Broadband Communities

JAN-FEB 2013

BROADBAND COMMUNITIES is the leading source of information on digital and broadband technologies for buildings and communities. Our editorial aims to accelerate the deployment of Fiber-To-The-Home and Fiber-To-The-Premises.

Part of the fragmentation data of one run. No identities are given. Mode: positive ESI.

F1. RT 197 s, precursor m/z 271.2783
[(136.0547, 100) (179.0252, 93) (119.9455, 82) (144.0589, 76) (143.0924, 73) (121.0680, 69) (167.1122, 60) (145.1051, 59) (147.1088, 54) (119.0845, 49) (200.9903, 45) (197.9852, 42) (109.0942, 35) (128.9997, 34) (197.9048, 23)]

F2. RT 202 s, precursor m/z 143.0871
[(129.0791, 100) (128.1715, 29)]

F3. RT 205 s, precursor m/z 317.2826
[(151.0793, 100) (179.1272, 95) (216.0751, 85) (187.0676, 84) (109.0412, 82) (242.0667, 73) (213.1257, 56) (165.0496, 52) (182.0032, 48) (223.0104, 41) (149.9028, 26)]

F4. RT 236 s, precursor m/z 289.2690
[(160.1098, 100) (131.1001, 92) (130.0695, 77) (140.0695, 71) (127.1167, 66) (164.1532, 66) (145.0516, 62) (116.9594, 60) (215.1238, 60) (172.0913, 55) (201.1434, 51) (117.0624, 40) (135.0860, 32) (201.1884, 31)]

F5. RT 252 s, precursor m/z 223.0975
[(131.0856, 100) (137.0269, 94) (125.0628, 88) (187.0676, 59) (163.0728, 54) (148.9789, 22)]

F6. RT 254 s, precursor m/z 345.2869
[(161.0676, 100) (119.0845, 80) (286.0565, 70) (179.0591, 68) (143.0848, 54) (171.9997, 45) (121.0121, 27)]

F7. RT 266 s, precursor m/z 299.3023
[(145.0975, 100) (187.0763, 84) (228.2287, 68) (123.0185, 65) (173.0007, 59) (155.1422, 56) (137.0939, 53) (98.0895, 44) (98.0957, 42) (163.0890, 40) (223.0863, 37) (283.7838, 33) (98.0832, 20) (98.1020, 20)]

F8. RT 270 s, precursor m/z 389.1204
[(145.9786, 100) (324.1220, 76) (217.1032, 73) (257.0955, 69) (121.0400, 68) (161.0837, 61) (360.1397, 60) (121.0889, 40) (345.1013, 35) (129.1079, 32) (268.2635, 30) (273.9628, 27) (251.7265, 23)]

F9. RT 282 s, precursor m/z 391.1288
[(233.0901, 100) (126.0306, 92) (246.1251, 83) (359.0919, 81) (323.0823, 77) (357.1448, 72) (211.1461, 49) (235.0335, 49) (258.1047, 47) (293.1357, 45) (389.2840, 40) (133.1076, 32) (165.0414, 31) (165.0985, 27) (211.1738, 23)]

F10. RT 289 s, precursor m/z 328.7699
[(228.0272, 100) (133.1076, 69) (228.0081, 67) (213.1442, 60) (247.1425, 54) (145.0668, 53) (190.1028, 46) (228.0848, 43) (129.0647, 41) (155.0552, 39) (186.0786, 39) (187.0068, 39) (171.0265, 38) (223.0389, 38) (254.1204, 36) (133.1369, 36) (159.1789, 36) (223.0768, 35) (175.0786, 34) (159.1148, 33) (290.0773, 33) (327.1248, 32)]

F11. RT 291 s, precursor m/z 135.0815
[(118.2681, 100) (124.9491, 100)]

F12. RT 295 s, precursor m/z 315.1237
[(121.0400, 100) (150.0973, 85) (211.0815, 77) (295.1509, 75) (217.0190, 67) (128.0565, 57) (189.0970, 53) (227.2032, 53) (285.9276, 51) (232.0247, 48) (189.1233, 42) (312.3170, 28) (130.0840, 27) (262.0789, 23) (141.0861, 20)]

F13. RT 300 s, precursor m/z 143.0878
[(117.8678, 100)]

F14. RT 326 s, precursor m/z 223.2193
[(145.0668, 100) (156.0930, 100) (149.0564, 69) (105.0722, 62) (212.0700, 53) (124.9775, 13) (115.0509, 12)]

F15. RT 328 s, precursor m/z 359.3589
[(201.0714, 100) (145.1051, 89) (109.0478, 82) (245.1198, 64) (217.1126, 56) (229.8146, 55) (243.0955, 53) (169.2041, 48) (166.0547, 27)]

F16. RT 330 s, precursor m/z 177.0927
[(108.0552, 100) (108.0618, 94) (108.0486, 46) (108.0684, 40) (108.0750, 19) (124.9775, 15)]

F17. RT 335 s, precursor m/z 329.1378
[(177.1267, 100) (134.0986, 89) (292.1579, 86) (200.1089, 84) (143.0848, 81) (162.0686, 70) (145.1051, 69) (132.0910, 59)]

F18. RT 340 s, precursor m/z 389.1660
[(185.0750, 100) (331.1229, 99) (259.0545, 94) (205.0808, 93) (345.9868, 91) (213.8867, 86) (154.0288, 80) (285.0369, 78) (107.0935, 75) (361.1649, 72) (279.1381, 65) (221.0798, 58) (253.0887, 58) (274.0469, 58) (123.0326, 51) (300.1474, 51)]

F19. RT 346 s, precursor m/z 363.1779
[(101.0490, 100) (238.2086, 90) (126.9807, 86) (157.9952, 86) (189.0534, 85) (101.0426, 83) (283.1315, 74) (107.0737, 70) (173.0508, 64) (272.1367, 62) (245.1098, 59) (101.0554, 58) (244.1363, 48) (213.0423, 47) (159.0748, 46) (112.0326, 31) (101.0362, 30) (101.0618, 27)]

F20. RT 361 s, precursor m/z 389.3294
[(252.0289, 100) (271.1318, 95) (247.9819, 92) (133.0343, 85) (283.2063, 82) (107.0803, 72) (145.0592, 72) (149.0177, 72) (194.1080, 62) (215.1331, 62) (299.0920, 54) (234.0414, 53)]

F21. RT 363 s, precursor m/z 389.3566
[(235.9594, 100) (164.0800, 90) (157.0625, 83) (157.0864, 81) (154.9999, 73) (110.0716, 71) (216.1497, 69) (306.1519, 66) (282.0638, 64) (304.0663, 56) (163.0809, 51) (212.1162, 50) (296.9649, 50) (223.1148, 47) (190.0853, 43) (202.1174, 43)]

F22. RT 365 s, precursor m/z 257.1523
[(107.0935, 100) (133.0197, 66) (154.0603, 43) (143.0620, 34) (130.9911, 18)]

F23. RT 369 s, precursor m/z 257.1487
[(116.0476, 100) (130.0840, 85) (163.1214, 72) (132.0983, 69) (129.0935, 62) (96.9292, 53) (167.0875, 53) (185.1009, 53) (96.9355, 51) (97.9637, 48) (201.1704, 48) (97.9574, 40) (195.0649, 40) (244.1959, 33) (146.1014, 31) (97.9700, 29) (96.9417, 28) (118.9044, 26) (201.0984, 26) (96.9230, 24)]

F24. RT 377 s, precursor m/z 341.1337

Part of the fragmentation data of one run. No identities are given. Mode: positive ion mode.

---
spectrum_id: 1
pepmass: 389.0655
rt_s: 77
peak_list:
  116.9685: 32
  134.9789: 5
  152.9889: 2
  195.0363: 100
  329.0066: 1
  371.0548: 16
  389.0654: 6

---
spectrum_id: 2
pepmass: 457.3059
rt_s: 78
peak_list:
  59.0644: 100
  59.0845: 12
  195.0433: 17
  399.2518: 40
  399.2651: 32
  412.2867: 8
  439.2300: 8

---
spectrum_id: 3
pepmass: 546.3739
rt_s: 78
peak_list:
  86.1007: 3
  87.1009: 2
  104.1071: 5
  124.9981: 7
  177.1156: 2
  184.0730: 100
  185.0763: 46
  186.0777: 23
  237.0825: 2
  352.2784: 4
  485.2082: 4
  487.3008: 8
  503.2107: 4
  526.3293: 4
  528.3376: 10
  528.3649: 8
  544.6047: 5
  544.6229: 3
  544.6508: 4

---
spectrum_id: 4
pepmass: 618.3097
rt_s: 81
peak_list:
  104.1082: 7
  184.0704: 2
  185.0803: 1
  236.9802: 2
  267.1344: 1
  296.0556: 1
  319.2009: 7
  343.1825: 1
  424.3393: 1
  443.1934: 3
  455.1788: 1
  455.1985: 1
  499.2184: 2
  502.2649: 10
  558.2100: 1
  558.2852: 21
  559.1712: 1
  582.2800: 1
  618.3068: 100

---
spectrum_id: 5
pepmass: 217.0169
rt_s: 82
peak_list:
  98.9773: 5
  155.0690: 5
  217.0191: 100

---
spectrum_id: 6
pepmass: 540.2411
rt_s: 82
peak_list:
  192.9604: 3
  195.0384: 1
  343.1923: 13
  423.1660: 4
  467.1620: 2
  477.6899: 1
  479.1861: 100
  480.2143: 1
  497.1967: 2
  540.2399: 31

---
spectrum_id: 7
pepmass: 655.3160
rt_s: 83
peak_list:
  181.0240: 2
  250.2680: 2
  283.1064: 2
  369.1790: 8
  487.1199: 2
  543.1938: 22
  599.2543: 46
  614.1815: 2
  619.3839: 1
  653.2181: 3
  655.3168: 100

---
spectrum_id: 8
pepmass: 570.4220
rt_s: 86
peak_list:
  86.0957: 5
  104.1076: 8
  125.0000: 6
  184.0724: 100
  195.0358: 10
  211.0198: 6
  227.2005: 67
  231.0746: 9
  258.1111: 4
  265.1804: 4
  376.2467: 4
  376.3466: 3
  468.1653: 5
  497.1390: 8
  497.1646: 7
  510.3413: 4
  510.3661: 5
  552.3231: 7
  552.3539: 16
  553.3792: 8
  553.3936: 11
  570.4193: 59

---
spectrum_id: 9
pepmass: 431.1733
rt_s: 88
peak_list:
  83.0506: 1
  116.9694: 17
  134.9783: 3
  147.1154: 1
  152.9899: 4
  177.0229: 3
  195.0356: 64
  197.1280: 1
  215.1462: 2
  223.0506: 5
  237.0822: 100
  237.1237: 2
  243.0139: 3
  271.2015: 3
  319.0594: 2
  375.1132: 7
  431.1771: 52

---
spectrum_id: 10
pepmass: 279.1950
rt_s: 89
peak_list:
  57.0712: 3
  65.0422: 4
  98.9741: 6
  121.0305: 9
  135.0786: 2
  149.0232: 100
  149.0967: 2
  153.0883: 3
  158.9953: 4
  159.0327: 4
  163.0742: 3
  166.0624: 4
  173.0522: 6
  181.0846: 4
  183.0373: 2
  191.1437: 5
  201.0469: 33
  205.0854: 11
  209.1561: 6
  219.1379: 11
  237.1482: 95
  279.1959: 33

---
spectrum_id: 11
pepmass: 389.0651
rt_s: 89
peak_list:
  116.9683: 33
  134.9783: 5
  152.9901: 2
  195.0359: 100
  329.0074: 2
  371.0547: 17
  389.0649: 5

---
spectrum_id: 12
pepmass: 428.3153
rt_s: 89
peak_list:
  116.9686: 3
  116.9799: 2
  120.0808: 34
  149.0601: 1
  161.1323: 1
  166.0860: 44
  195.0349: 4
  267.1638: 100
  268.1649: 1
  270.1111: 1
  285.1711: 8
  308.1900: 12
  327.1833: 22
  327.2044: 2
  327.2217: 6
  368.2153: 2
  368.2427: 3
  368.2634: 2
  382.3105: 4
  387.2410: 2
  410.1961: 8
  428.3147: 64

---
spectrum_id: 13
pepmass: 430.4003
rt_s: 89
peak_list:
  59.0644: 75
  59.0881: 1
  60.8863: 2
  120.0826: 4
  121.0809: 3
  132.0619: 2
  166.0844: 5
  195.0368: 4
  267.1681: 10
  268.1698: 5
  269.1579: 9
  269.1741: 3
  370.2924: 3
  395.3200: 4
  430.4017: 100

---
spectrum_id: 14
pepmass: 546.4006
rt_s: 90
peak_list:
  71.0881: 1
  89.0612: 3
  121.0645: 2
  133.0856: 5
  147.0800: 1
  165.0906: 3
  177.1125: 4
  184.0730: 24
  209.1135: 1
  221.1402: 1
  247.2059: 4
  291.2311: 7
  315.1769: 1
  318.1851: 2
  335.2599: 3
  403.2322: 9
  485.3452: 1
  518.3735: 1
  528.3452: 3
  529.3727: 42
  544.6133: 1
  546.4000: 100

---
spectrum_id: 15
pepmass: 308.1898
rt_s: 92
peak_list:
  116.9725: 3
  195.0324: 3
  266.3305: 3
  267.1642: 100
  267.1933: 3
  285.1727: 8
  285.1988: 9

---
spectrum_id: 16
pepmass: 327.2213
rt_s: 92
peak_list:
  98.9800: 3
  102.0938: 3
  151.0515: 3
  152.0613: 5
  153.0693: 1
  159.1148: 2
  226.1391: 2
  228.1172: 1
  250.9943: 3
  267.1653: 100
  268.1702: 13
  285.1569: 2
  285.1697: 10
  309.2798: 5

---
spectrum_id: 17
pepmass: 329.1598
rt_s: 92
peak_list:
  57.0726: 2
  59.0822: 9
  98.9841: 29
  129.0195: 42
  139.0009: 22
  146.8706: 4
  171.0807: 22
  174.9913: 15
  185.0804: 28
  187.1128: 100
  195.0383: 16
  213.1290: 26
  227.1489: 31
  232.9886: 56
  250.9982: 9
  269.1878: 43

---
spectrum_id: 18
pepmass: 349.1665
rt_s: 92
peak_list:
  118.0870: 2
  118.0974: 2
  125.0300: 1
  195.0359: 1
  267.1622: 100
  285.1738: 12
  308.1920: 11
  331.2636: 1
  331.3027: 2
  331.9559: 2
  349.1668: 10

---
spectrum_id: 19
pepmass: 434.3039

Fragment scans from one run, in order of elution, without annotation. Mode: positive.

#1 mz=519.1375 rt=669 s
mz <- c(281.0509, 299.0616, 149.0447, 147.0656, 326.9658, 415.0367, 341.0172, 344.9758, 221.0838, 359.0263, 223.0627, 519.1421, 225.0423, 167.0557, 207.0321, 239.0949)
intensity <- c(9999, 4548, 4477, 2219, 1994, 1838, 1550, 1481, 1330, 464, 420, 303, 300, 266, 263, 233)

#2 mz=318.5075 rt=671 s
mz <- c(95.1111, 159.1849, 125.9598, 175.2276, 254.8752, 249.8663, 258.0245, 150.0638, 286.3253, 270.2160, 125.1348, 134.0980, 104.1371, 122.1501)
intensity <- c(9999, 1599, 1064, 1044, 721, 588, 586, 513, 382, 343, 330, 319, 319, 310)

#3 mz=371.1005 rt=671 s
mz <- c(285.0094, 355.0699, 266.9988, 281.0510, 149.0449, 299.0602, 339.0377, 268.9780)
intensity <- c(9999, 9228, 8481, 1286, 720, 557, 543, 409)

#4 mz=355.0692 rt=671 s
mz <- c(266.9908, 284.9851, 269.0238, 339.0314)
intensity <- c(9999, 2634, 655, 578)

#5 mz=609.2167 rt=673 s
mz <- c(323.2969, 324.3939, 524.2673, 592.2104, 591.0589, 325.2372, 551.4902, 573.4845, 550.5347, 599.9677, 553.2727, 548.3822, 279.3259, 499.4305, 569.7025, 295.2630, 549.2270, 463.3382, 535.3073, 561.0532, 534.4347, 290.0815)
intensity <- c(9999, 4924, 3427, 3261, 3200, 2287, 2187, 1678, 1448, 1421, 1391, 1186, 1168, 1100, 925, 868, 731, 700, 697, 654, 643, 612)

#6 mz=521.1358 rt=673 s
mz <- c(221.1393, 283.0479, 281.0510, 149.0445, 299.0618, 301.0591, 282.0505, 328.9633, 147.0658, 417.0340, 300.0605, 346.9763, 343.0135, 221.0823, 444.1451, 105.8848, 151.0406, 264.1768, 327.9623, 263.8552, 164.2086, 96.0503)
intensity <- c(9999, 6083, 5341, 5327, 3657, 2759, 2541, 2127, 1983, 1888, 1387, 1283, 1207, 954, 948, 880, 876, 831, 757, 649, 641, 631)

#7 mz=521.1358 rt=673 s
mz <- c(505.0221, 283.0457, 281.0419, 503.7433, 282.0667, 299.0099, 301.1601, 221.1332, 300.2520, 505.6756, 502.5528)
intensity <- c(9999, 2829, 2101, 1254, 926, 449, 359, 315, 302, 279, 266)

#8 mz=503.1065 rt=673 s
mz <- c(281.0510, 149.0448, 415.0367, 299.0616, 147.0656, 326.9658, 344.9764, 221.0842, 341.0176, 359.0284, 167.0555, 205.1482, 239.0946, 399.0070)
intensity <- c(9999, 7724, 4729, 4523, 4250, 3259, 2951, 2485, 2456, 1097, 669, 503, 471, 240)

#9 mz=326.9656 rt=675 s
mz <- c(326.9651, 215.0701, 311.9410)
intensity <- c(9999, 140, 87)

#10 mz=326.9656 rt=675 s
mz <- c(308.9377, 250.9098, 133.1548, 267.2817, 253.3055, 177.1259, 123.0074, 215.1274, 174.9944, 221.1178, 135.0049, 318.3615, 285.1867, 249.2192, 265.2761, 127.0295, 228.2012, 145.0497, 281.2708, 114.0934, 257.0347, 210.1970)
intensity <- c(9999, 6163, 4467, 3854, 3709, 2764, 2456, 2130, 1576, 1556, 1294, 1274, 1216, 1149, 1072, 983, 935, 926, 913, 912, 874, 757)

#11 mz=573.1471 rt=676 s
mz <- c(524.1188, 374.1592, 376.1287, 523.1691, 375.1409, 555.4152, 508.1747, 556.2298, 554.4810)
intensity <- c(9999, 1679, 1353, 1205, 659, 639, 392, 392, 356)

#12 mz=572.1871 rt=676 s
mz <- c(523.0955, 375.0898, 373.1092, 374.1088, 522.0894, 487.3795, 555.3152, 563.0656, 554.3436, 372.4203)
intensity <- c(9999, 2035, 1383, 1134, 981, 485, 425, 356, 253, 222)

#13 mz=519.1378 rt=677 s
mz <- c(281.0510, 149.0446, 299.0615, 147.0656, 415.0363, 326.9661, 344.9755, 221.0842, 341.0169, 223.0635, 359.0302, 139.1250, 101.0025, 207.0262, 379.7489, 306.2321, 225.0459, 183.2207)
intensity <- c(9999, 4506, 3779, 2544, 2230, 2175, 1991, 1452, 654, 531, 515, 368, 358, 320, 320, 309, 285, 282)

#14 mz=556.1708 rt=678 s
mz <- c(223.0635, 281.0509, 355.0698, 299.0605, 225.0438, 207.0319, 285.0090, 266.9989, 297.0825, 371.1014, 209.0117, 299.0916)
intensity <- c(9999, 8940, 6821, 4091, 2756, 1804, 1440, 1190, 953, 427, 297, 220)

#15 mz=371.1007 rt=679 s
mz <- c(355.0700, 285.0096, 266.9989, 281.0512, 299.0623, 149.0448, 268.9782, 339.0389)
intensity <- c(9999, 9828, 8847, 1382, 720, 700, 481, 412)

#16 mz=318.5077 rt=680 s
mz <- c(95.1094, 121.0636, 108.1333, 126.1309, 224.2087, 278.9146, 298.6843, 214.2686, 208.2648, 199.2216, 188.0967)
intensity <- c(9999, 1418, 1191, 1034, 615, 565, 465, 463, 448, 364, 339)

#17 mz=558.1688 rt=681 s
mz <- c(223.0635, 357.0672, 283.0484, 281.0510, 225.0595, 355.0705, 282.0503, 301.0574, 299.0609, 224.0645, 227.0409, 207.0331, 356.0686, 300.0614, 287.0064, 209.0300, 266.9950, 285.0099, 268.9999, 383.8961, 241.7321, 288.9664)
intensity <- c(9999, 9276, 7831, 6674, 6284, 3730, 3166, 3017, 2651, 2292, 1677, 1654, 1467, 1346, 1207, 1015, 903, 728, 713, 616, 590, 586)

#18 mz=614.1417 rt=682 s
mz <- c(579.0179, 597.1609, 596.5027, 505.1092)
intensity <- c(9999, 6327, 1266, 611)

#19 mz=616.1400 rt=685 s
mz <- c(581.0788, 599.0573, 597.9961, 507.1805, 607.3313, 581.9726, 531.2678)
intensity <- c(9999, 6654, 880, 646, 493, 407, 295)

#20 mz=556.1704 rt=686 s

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1101010010_THE_BANDWIDTH_HAWK_0101101011 Prepare Now for MDU And MTU Opportunities Home builders and realtors forecast a doubling of MDU residential and commercial construction in 2013. Are you ready to take advantage? By Steven S. Ross ■ Broadband Communities A s I detailed in the May 2012 Bandwidth Hawk column, bandwidth providers have a new imperative to target multifamily housing along with new technology for doing so – technology fexible enough to ofer fber-to-the-home backhaul for cellphones and tablets, traditional Internet service and satellite video. Tere's also renewed focus among all major telcos and cablecos on bringing bandwidth to malls, ofce parks and multitenant-unit commercial buildings, often called MTUs. Smaller operators have a big opportunity to get into the game. Multipledwelling-unit (MDU) and MTU builds are cheaper and easier to fnance than franchise builds. As I wrote in May, they are also more amenable to mortgage and leaseback fnancing at interest rates in the 3 to 4 percent range. Tey can even be fnanced as part of greenfeld builds or major renovations. Does the volume of new construction and demand for residential and commercial space justify the excitement? Based on 2012 performance and 2013 forecasts, the answer is an emphatic yes. DOUBLE ACTIVITY IN 2013 Multifamily housing is hot. Housing starts inched up throughout 2012, ending the year at an annualized, seasonally adjusted rate of 954,000. Of those, 338,000, or 35 percent, were in multifamily buildings, nearly all in buildings with fve or more living units, according to HousingEconomics.com, a service of the National Association of Home Builders. Te proportion of multifamily build- 24 ings in the mix is close to double the U.S. historical norm – bringing multifamily growth back to prerecession levels even though single-family construction is only half what it was in 2007. Not all permitted or started construction will add to housing stock in the next 12 months, of course. NAHB (which derives data in part from Standard & Poor's Dodge Index) records a housing start when digging commences on a foundation. National Association of Realtors surveys consistently show lower numbers, but the predicted growth rates in greenfeld MDUs and MTUs in the latest NAR data are bullish. NAR predicts 143,000 new MDU housing units completed and marketed in 2013 and 188,000 in 2014, up from 89,000 in 2012. In addition, it sees 235,000 vacant units rented this year and 282,000 in 2014. Vacancy rates will hover around 4 percent as new units balance improved demand. Ofce and retail space also show opportunities. Some 13 million square feet of ofce space were put onto the market in 2012, but 31 million are expected this year and 39 million in 2014. Tese numbers are low by historical measures, and enterprises are hiring fewer employees or arranging to have more work from home. Tus vacancy rates, though dropping, are still expected to remain north of 15 percent through 2014. Tat's bad for the construction industry but great for bandwidth providers, which make telecommuting possible. More buildings need more bandwidth. Often, bandwidth is revamped during the tenant ft-up process, so greenfeld builds are hardly the only opportunity. For ofce space, only 21 million square feet were absorbed in 2012. Tat's less than half the 49 million expected in 2013 and 53 million in 2014. Growth rates are even higher for retail space, although the absolute numbers are smaller: 4.3 million square feet built new in 2012 but almost four times that, 16 million, expected in 2013 and 23 million in 2014. Te broadband industry also benefts from new rentals of old space, of course, and that amounted to 9 million square feet in 2012, with 20 million expected this year and 28 million in 2014. Te need for secure checkout is pushing retailers to abandon Wi-Fi in favor of fxed networks. Fiber is not necessary for the typical bandwidth requirements in this category, but it is far more reliable and secure than Wi-Fi or copper. What's more, the growing use of RFID tags has added to bandwidth needs, and fber LANs are getting cheaper to build. We've been paying attention. Tis year's BroadBand Communities Summit in Dallas includes dozens of panels on MDUs and MTUs, along with the latest market research from the industry's most informed source, Michael Render. v About the Author Contact the Bandwidth Hawk at steve@bbcmag.com. | BROADBAND COMMUNITIES | www.broadbandcommunities.com | January/February 2013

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